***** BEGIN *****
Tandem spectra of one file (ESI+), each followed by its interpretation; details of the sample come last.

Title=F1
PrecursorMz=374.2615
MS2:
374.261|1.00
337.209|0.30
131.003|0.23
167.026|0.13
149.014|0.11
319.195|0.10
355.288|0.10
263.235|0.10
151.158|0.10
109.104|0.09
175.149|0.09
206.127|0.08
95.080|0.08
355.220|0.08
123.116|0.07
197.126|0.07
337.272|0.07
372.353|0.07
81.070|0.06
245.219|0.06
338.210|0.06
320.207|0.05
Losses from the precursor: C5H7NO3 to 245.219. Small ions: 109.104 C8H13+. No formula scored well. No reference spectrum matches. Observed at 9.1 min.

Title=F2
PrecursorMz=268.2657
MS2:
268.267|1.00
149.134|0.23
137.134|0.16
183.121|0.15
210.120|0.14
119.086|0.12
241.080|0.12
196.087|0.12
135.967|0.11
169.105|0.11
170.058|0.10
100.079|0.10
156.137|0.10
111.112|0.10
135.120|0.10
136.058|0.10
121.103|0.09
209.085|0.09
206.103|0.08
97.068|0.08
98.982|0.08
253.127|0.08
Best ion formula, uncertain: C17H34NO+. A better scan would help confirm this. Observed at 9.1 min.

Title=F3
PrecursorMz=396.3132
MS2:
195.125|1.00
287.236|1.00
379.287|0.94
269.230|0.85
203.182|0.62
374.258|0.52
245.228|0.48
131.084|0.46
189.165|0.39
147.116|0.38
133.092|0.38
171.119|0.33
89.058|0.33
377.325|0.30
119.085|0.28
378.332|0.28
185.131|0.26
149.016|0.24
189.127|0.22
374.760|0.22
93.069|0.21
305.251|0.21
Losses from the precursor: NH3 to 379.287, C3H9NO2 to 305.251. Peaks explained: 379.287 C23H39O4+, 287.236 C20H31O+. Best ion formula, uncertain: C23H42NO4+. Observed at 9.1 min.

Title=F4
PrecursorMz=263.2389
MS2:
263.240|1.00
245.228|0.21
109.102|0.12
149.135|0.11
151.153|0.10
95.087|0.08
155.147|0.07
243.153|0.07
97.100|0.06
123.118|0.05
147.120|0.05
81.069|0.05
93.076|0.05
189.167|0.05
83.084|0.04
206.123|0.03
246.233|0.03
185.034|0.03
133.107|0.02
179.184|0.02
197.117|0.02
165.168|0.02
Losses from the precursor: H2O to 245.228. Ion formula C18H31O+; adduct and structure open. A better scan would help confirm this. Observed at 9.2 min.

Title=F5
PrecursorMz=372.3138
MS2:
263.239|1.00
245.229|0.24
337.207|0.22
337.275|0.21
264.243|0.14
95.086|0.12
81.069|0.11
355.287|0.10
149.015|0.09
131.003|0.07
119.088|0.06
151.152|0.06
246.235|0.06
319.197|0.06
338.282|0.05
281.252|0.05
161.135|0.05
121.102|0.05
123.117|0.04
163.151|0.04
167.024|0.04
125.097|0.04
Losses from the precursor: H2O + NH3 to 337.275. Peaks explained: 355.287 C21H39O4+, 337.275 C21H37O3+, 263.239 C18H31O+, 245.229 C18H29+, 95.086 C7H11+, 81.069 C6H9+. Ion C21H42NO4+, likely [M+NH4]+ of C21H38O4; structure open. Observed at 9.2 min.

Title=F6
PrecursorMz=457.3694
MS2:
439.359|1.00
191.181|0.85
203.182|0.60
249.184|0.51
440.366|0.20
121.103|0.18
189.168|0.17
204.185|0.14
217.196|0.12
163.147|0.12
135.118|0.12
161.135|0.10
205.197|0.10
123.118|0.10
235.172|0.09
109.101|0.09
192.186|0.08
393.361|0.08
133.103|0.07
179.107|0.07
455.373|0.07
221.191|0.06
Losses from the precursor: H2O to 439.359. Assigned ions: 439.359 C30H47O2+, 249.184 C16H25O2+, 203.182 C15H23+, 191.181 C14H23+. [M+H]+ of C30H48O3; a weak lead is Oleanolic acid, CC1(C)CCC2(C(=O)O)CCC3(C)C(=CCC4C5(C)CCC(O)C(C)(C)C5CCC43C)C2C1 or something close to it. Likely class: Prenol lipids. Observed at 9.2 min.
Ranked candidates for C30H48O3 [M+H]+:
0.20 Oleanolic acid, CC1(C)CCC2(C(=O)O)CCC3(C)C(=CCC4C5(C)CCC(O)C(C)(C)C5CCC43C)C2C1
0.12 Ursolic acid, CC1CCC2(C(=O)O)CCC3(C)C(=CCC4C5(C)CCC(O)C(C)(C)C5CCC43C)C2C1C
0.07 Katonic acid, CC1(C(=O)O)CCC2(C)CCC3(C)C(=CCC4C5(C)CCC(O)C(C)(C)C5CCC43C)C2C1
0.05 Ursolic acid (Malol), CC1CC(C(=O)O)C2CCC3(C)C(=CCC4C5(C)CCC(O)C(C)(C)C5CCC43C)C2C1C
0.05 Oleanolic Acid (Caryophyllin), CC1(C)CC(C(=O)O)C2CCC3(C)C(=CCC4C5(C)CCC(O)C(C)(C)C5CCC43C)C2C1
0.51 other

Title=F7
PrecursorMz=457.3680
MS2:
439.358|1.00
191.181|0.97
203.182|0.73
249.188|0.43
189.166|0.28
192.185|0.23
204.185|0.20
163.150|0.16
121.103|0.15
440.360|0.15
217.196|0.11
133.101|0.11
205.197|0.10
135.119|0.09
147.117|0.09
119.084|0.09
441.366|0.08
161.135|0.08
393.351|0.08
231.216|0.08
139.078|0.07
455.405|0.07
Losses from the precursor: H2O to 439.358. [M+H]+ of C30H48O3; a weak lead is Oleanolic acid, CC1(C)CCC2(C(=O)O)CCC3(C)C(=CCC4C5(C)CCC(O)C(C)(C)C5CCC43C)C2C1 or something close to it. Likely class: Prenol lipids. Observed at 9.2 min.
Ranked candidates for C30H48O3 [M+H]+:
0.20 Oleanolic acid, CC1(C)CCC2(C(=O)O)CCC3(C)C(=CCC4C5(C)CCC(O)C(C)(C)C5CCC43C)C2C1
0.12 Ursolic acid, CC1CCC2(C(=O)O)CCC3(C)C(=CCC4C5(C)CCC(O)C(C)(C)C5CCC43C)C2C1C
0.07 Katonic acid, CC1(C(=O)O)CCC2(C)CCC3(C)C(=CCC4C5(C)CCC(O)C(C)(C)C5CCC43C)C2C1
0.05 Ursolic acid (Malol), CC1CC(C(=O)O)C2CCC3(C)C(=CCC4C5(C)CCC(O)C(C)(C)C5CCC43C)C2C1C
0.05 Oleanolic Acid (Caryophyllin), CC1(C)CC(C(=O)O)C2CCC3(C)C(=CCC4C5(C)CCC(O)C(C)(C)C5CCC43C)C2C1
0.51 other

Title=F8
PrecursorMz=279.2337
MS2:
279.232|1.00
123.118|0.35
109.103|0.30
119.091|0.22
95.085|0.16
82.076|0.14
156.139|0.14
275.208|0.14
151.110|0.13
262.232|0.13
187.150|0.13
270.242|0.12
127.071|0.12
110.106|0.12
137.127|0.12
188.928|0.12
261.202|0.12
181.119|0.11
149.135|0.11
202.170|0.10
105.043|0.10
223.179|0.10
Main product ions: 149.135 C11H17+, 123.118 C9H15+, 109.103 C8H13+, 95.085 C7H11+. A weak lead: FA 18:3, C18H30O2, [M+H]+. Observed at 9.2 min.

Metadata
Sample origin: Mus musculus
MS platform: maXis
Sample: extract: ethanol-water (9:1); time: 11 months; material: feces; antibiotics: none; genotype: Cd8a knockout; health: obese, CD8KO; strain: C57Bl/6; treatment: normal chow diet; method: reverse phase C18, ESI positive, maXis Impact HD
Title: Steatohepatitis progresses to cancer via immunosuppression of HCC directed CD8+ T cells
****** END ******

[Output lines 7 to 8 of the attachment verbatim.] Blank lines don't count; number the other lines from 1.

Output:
131.003|0.23
167.026|0.13